The first documented case of coronavirus affliction was made late in 2019. Fast forward to today and it has spread to pandemic proportions. Virtually no country, no social status, and no industry were spared from its crippling effects. Curfews have been imposed in many countries, lockdowns of cities have been implemented, and production lines regardless of the nature of business have ground to a halt.

Slowly, individuals were coming down with the sickness and as soon as they hit too close to home, factories were shuttered left and right. From vehicle parts to the vehicles themselves getting backlogged due to the stoppage of operations, it seemed that things were going to turn sour for everyone.

But in what seems to be an act of inadvertent solidarity, the automotive industry has taken a stand against COVID-19. Though the manufacturing of their primary wares – vehicles – has stopped, many companies from around the globe have found ways to help combat the effects of the pandemic.


Various types of machinery are in place, and even with extremely limited power, the miracle of automation is being put to the test as we speak. No, we are not talking about marques making trucks and buses and all other sorts of modes of transportation to ferry people to and from. What the world has made clear is that it needs more of what are called Personal Protective Equipment, or PPE, and it is this equipment that we may see rolling out of car factories.

How a pandemic crippled an industry, and brought it together image

Asia, the epicenter of the coronavirus, and the countries therein have been battling with the virus and its afflicted patients, and PPEs are quickly running out. One of the first to respond was Korean brand Kia. In a bid to aid the medical field and their personnel, they plan to produce face masks for the front lines. They will be using their Yancheng plant in China for this purpose, which will mean quicker distribution around the continent.

How a pandemic crippled an industry, and brought it together image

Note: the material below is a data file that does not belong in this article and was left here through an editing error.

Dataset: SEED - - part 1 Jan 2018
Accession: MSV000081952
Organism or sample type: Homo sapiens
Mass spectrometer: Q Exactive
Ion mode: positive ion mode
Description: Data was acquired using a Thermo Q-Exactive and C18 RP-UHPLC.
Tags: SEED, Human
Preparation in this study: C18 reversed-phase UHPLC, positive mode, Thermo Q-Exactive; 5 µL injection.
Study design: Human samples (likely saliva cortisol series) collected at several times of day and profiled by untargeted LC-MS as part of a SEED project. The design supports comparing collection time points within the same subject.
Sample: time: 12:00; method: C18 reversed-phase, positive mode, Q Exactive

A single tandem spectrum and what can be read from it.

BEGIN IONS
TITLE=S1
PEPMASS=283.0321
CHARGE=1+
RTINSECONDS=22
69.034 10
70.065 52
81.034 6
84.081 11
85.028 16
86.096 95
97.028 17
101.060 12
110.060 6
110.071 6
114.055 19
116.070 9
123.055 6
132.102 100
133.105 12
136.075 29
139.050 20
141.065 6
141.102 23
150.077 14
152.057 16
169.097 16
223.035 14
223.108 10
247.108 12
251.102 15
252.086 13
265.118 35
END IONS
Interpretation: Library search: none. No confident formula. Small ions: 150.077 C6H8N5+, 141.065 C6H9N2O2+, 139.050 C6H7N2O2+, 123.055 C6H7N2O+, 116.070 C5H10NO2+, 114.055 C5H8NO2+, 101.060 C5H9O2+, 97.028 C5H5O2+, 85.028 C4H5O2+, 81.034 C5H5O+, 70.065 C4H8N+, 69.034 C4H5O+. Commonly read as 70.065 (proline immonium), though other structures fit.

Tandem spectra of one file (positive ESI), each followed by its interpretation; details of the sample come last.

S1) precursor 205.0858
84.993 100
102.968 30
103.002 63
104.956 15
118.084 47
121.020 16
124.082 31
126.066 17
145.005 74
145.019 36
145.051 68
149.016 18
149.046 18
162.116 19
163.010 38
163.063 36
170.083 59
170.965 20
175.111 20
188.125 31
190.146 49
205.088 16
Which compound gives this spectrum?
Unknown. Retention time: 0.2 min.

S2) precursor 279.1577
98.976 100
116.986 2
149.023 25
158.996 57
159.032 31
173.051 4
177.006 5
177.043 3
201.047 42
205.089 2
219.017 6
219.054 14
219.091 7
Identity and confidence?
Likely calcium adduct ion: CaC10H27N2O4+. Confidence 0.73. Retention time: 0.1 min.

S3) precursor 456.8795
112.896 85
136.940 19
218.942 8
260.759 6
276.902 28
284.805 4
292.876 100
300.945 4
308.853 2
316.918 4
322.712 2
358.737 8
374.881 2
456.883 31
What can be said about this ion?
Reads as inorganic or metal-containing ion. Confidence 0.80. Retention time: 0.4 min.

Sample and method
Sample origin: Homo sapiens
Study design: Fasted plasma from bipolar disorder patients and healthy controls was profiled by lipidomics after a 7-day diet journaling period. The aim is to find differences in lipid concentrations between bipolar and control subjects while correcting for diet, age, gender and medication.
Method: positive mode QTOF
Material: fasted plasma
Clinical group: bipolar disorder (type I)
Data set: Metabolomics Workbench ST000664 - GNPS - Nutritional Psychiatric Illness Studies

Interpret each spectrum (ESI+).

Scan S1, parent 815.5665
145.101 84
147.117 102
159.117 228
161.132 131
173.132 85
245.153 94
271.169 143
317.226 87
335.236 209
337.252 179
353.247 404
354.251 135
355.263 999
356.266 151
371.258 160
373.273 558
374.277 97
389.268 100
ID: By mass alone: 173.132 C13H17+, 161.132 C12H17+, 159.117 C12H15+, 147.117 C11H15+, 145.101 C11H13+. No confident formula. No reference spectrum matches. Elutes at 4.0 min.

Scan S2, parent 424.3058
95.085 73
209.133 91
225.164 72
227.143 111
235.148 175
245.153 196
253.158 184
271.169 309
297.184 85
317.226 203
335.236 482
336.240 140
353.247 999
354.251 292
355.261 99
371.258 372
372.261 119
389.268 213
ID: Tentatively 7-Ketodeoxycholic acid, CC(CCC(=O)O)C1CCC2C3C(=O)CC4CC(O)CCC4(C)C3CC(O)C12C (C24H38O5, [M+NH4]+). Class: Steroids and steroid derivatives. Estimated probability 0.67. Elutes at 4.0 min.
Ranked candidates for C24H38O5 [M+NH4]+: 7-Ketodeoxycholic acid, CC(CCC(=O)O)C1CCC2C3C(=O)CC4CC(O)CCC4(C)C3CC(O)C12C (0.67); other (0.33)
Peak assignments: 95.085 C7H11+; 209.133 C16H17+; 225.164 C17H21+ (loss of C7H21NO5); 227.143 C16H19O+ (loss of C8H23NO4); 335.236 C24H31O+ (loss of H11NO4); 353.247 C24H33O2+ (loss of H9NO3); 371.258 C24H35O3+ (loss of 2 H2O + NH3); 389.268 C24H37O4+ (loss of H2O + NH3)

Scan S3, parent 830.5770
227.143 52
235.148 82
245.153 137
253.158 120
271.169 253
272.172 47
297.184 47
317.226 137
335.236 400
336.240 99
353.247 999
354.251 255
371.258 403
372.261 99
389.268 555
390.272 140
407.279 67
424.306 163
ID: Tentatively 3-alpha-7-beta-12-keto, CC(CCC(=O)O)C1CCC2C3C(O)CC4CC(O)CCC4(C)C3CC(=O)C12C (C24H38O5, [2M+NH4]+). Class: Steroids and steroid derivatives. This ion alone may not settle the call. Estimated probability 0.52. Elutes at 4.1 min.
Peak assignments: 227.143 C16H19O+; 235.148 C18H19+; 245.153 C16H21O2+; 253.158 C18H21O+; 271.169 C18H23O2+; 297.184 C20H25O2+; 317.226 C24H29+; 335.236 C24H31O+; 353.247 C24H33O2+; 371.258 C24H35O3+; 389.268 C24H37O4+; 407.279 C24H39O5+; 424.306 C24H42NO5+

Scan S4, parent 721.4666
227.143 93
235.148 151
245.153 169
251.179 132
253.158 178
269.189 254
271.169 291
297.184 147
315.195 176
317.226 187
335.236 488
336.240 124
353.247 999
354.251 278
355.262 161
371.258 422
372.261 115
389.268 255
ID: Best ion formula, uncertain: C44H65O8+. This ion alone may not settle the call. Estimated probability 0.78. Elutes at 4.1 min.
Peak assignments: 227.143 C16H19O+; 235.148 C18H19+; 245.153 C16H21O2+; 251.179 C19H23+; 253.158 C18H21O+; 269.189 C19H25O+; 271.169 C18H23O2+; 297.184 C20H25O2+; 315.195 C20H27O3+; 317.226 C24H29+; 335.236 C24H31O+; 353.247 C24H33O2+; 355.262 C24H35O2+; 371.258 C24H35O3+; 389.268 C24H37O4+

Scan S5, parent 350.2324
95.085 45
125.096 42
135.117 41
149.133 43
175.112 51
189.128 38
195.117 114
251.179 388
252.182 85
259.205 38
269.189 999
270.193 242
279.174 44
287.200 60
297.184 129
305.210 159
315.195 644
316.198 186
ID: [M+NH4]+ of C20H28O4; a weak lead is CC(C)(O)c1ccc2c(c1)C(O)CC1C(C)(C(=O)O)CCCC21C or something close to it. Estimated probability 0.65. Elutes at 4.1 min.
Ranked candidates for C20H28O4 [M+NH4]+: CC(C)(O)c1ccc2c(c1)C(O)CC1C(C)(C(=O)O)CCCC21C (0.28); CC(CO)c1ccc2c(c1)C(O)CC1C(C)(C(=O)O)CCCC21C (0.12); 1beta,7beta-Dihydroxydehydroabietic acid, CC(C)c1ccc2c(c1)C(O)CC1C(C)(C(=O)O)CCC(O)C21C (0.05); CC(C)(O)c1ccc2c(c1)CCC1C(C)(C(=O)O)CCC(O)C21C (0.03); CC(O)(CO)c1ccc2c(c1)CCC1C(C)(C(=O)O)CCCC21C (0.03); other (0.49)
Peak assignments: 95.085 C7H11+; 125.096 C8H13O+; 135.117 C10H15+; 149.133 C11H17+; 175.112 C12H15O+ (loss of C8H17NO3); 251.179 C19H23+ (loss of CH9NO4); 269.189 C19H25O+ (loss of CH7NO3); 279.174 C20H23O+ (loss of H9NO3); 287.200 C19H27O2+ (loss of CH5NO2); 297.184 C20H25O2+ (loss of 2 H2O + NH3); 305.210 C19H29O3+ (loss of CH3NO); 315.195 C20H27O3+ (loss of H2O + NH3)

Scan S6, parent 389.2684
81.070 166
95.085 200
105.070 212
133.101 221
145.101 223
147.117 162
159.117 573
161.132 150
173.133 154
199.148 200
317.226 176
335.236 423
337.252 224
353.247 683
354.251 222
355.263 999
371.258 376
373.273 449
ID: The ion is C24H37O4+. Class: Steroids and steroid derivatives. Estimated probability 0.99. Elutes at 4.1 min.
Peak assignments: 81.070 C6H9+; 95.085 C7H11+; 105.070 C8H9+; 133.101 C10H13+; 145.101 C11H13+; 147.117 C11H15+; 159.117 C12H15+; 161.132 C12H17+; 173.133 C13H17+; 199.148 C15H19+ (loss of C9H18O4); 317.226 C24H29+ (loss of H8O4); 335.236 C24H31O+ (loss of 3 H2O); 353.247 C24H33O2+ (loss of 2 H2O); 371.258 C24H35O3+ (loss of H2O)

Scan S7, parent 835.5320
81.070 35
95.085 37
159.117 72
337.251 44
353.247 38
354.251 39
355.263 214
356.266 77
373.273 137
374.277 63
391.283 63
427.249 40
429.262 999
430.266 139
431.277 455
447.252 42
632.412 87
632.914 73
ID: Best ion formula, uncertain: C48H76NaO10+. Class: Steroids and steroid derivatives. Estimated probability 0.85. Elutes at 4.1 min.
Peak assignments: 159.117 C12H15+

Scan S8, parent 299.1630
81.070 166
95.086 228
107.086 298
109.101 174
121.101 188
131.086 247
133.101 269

Europe, with Italy being hit the hardest, also has manufacturers stepping on the gas to help in the fray. Along with the shortage of PPE, ventilators are also of dire need. Ferrari and Fiat Chrysler Automobiles (FCA), as well as parts manufacturer Marelli, were among those re-purposing their production line to make these medical machines. As COVID-19 is primarily a respiratory disease, ventilators are invaluable, and rapid production and effective distribution will greatly help patients of the pandemic.

The United States, who is only now experiencing the spike of afflicted patients, also has manufacturers helping the efforts. FCA’s States-side plants will be producing face masks, while the Ford Motor Company has teamed up with 3M and GE to also produce ventilators and respirators, as well as masks and more basic PPE.

Other manufacturers have taken steps, albeit not (yet) as far as equipment production, in reminding everyone that we can only beat the pandemic by working together. Volkswagen and Audi have been, in their simple way, promoting the importance of social distancing to curb the spread of the virus. How? The V and W, and the iconic four rings of Audi were separated from each other to signify social distancing.

Geely, on the other hand, used available technology to their advantage. Along with equipping their vehicles with N95 cabin air filtration systems, they also brought vehicle deliveries to a new level by sending fully-disinfected units to their new owners and having the keys delivered by a drone, virtually eliminating human interaction and contact.

If there is anything that the pandemic has taught most of us, we think it is safe to say that it is (the knowledge) that we must never take anything for granted. Being able to spend time with friends and family, being able to hold and hug someone dear, even something as simple as being able to sit together for a meal, these have all been given a price by COVID-19.

How a pandemic crippled an industry, and brought it together image

The industry as a whole may not be working as it intended, but whatever efforts they are putting forward now are signs that indeed, if there’s a will, there’s a way. Alongside technology and innovation, if the heart of the business remains where it is, then the automotive and mobility industries can and surely will come up with something that is always beneficial to man, and mankind.

Humans have survived more - some worse, some maybe just as bad as the coronavirus - but it is what humans do to help each other weather the storm that mattered through all of it. With different industries pitching in to bring what they can to flatten the curve, and with our own automotive and motoring industry showing that solidarity with the world is stronger than the global competition, perhaps we can rest just a little bit easier knowing that all of us are in this together and that we will walk out of it stronger, healthier, hand-in-hand, finally with no need to have a meter-breadth of space between each other.